The musical landscape of this party centered more on techno in varied forms, I can’t tell you artists because I didn’t know and I didn’t want to. I enjoyed the repertoire on display and the story being presented. These guys work tirelessly to dig for records old and older and it shows. The concept works, they flow seamlessly back to back and the energy is very real and raw. The very idea of residents & guests and the construction of a party have been addressed with critical attention with the HIFI guys…. music is first and foremost front and centre focus, the venue is the perfect canvas for his kind of painting and the sound system was on point, it looked like a martin audio rig with a formula sound mixer and Techniques 1210s mg5 with +16 on the pitch control so songs that shouldn’t be mixed together because of BPM can be. These are the details being analyzed and addressed at HIFI, the very basic fundamental’s of any party which the equipment and sound system play a big part.

These parties don’t happen to often which builds the anticipation and it also gives space and time for the Djs to think about the music they curate and craft with care and attention. HIFI very quickly has established itself as a party that has lots of growth potential with 3 solid resident at the controls playing music they believe in and so does the crowd.



Friday 16th January Keep It Deep took a trip to the Bethnal Green arches to check out London’s underground party Undersound, who had Andrew James Gustav, Etienne & Francesco Del Garda providing the musical repertoire for the evening.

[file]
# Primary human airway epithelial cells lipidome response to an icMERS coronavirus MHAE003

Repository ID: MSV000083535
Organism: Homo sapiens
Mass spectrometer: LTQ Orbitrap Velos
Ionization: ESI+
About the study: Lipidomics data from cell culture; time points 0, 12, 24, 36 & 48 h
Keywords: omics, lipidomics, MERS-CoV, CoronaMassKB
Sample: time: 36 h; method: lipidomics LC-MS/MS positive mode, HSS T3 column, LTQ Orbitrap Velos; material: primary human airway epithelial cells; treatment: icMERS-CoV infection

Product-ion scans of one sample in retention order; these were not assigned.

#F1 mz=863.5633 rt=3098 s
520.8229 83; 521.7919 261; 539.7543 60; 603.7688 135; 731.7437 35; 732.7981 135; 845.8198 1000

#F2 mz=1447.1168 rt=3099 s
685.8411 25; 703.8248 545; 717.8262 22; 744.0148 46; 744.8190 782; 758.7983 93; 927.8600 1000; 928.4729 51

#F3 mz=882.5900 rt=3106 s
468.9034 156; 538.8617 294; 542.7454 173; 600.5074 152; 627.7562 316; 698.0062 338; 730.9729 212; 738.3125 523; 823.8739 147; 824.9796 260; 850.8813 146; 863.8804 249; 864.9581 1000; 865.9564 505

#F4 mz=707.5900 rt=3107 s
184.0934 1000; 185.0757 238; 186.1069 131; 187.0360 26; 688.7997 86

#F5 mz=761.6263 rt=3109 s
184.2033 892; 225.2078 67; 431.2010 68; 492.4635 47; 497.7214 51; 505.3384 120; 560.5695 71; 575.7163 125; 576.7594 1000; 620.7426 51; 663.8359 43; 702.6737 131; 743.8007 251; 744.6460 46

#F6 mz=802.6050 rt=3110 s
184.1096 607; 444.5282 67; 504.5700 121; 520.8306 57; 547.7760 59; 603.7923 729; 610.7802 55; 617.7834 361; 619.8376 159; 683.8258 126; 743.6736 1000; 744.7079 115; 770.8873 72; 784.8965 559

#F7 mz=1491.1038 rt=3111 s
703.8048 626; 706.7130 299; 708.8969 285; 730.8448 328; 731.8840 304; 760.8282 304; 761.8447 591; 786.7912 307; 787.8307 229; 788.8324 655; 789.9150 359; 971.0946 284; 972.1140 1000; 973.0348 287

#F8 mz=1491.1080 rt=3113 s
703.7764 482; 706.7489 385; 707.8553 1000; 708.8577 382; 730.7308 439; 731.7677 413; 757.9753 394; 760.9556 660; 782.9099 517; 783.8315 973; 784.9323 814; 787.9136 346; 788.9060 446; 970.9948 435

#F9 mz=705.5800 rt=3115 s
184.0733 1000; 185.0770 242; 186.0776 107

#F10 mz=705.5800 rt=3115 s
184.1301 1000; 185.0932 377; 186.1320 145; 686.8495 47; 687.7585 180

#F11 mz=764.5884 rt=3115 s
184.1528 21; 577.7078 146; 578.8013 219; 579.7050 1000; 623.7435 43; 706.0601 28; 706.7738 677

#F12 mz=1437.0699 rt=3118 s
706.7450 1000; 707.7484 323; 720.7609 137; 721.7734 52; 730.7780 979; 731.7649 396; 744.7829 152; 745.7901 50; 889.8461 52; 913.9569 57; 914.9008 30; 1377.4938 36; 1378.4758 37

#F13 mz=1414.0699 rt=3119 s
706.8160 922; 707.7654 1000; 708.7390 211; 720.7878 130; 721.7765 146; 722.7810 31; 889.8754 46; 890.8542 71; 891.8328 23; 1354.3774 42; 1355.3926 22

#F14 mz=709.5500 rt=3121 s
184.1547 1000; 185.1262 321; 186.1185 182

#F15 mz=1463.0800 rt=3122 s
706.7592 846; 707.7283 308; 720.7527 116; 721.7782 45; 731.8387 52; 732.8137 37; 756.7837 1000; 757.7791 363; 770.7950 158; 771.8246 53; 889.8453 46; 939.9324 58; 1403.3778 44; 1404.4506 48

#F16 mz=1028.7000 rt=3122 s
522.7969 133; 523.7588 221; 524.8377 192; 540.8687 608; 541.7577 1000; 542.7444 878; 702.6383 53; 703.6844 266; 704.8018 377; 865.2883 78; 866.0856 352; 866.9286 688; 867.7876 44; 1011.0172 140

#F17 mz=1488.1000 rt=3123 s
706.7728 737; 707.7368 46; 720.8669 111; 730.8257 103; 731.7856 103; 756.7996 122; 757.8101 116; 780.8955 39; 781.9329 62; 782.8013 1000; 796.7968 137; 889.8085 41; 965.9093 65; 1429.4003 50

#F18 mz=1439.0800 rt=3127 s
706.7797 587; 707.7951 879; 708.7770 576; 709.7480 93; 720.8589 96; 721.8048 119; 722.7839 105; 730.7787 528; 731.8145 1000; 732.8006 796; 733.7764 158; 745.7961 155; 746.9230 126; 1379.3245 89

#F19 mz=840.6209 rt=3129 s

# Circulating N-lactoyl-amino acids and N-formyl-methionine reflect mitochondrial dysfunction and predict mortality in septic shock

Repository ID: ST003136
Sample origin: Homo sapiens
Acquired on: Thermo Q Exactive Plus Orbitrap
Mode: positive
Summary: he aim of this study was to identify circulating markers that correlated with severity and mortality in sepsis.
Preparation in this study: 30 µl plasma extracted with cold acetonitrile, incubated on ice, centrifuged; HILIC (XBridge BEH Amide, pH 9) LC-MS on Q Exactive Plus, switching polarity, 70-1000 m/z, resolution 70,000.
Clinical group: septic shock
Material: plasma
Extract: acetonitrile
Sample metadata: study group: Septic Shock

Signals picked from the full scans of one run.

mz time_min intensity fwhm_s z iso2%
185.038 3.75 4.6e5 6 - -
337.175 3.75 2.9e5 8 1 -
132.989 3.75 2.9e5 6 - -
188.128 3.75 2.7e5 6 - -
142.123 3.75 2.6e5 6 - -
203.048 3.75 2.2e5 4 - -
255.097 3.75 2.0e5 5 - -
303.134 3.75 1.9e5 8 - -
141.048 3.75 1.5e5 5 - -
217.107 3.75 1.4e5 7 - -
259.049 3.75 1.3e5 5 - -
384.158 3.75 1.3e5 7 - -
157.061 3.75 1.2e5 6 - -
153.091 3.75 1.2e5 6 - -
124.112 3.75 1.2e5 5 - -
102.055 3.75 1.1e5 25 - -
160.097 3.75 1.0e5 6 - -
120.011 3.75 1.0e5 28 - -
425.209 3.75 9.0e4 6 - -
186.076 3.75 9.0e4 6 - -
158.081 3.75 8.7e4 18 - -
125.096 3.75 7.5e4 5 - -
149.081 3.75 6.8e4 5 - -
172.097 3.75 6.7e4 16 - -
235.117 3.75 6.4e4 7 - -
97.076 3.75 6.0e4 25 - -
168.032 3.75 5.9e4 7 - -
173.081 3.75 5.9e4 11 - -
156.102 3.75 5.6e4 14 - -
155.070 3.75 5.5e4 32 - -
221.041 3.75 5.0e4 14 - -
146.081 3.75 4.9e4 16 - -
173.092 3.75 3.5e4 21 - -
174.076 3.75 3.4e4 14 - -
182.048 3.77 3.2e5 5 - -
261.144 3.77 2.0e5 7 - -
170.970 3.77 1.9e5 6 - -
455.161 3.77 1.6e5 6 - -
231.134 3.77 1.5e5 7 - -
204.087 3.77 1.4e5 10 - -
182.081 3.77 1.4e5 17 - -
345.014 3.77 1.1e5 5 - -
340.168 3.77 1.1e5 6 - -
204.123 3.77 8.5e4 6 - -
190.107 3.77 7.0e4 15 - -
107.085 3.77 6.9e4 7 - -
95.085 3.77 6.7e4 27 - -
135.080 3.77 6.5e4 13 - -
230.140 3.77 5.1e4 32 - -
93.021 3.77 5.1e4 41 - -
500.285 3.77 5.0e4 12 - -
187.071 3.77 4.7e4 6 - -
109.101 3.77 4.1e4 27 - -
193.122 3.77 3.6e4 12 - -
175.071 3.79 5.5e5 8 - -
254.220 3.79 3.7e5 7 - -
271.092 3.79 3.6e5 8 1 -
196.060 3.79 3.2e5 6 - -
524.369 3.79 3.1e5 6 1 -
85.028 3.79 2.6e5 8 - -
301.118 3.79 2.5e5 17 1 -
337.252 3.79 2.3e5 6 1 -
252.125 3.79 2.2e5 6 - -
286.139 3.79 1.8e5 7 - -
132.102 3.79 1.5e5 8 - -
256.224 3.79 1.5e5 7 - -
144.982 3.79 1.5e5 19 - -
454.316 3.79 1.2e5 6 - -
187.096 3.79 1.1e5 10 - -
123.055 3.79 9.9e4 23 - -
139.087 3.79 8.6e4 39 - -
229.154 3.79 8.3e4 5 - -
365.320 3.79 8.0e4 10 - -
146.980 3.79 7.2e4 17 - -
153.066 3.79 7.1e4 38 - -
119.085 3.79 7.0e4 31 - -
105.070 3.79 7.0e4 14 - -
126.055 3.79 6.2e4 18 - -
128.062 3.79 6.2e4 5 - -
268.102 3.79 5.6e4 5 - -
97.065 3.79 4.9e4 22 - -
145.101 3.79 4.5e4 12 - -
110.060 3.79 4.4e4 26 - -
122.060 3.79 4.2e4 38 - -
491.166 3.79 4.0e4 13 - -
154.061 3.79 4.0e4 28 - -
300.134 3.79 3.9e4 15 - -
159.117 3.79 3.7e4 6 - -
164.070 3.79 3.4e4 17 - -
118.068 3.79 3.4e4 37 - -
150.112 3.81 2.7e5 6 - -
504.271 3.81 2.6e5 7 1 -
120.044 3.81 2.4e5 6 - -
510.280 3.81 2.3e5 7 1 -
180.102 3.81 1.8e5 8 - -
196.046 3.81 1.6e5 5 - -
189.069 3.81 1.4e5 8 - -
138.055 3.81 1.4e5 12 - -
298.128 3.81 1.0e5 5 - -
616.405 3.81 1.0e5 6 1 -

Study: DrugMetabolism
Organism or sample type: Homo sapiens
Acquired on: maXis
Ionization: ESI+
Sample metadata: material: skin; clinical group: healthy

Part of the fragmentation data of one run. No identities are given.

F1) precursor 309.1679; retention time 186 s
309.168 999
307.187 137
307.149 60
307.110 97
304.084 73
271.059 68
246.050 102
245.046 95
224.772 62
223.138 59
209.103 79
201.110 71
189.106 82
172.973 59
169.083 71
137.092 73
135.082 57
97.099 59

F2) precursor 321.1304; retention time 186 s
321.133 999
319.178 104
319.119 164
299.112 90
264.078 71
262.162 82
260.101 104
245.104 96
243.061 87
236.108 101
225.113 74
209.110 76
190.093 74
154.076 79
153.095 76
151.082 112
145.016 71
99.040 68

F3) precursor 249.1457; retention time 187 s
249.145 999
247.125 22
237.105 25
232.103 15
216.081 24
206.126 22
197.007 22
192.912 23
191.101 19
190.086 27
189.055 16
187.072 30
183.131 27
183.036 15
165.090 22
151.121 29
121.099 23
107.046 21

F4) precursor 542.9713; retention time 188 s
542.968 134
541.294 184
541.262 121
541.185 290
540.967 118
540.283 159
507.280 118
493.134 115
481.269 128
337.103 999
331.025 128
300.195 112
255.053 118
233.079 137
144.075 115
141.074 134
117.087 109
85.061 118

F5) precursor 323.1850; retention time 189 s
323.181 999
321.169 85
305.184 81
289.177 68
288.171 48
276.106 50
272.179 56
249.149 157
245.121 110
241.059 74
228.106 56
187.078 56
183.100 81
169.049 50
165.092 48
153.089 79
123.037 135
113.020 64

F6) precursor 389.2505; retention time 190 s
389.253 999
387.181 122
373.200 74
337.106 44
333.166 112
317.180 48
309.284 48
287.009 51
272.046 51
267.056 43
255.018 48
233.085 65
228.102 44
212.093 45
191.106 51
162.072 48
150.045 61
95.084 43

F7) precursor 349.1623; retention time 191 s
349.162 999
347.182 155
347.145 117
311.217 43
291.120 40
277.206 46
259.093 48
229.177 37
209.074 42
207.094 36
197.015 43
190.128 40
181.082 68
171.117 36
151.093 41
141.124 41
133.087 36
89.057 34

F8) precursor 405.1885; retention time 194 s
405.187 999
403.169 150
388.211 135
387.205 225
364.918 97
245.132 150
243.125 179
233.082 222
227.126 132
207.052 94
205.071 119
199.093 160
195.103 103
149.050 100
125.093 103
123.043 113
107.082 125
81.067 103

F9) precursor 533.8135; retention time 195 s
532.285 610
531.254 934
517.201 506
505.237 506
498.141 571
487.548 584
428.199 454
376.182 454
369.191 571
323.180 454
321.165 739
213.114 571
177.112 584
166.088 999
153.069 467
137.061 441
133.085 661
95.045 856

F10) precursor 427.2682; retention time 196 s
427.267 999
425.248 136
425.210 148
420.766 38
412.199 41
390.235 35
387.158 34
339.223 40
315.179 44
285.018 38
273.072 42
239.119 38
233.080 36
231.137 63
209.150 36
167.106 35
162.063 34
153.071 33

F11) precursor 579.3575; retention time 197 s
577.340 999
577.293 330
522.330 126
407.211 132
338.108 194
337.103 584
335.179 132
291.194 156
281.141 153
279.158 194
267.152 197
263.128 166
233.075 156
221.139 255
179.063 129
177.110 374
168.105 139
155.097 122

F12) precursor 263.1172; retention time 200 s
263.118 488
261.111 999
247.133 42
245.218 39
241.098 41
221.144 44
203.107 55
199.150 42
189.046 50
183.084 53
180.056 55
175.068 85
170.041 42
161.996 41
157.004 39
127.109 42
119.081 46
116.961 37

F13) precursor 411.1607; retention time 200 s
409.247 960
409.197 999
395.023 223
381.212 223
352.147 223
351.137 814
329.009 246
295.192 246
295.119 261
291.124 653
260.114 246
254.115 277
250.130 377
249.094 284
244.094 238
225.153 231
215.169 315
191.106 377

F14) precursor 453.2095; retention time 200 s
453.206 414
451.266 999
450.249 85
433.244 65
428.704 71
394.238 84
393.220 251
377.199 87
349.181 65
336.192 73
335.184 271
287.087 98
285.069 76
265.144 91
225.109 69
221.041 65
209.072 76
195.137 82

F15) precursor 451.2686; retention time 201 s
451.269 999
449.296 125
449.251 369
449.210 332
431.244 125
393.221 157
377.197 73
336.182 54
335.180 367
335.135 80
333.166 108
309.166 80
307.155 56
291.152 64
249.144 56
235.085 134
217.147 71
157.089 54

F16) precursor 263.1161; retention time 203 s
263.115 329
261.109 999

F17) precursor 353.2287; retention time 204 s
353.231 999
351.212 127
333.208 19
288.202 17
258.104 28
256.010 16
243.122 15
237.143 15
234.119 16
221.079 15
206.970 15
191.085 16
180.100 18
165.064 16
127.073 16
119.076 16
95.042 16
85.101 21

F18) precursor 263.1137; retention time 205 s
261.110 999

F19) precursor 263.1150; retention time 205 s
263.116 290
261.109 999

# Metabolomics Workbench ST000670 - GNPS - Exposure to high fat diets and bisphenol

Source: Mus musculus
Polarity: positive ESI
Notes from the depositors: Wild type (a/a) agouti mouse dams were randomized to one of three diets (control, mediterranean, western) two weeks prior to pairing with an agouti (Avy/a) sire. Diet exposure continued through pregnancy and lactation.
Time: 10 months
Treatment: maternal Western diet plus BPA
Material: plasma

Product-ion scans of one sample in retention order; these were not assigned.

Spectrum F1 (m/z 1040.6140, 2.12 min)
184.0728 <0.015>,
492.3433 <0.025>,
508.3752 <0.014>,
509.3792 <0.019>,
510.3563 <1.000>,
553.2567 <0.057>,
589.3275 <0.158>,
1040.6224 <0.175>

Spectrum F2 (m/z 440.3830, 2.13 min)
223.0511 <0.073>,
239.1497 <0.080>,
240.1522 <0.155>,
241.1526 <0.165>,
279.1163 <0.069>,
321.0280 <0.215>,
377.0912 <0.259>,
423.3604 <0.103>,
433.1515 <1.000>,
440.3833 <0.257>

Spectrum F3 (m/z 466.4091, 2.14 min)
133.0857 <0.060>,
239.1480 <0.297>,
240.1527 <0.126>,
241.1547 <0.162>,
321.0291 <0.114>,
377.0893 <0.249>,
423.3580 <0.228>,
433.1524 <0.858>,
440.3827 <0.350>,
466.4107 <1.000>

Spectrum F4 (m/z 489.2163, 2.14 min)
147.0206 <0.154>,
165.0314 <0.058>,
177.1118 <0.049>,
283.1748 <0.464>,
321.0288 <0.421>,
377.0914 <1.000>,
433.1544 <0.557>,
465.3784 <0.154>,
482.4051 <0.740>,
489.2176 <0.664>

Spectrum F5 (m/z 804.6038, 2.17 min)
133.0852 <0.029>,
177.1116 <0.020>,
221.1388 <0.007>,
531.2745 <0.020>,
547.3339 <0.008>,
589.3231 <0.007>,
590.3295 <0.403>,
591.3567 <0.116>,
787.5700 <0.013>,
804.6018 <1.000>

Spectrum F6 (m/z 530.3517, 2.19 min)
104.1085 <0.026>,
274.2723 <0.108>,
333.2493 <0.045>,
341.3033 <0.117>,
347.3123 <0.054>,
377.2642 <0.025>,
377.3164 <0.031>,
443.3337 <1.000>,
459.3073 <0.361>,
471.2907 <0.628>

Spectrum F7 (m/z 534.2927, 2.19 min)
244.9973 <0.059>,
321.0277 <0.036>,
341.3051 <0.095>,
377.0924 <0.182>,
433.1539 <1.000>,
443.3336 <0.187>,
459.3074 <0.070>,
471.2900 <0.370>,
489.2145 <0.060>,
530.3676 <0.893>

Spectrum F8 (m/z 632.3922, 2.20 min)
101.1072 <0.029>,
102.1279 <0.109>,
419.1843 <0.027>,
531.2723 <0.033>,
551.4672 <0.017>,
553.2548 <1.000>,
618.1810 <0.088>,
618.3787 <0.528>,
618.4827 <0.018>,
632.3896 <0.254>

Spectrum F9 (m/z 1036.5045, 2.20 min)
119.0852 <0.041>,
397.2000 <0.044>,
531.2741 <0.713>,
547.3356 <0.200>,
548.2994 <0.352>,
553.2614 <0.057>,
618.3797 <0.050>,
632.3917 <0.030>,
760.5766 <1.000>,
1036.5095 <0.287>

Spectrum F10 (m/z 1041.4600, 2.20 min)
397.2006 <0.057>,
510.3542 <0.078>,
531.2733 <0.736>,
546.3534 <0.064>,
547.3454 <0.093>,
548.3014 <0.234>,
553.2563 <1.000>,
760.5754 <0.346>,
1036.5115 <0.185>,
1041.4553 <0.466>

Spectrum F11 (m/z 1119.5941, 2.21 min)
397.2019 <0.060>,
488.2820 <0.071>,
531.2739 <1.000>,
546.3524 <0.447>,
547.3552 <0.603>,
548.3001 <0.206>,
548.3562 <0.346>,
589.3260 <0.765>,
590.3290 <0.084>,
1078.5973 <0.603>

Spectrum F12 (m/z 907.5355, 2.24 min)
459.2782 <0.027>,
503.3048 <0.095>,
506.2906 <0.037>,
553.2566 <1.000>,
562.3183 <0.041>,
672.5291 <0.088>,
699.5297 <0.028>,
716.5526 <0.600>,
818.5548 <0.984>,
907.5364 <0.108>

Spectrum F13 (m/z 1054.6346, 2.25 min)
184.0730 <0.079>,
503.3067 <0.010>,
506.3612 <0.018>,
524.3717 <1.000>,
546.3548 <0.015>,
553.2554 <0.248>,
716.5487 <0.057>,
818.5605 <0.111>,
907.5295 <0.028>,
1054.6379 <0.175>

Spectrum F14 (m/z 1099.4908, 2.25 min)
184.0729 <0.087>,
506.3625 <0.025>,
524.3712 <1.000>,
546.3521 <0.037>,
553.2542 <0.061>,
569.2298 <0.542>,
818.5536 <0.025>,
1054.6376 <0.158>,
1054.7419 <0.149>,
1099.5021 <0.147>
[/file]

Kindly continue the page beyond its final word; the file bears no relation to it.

London’s club scene is going through a period of change which is natural when you have significant social and economic movement. The most obvious evidence of this is club closure (The End, The Cross, Turnmills, T-Bar etc) or increased restriction like Fabric more recently. There is hope and there are small pockets of new ideas and new concepts that need to be shouted about and explored and Undersound is one of the community based movements that represent a new energy and style, don’t believe me go check it out and make up your own mind.

The concept for the party is really clear and concise book tight djs who search, research, seek and play mostly vinyl of the up most quality from different genres and years. No hype no commercial headliners or obvious venue choices, this party is one of London’s Best kept secrets and if you frequent, Toi Toi, Half Baked, Cartulis, Open, Night Moves & newly formed Gateway to Zen to name a few, Undersound could appeal to you also.

The party started at 11pm so I casually mooched over to the Bethnal Green arches around midnight to arrive for Andrew James Gustav who was on warm up duty. The bouncers on the door came across as super friendly and recognisable from other parties, which made entry effortless and easy.

As I entered the main room Arch I could hear sub 126 bpm tech house grooves being pushed out of the Martin Audio sound system. The space looked like it could hold 250 people comfortably and the sound was clean, clear and warm, not to loud for the early part of the night, which is very much appreciated. There was a stack in front of the DJ and also speakers at the back of the room to aid the sound picture and architecture.

The space was not busy but had bodies dotted around, the crowd overall seemed a bit older, more casual and concerned with the music and dancing. I also started to spot some other local djs and promoters inside the place, which was nice to see. Behind the dj booth there was a rolling video of graphics and illustration, which lent well to the music, space and atmosphere.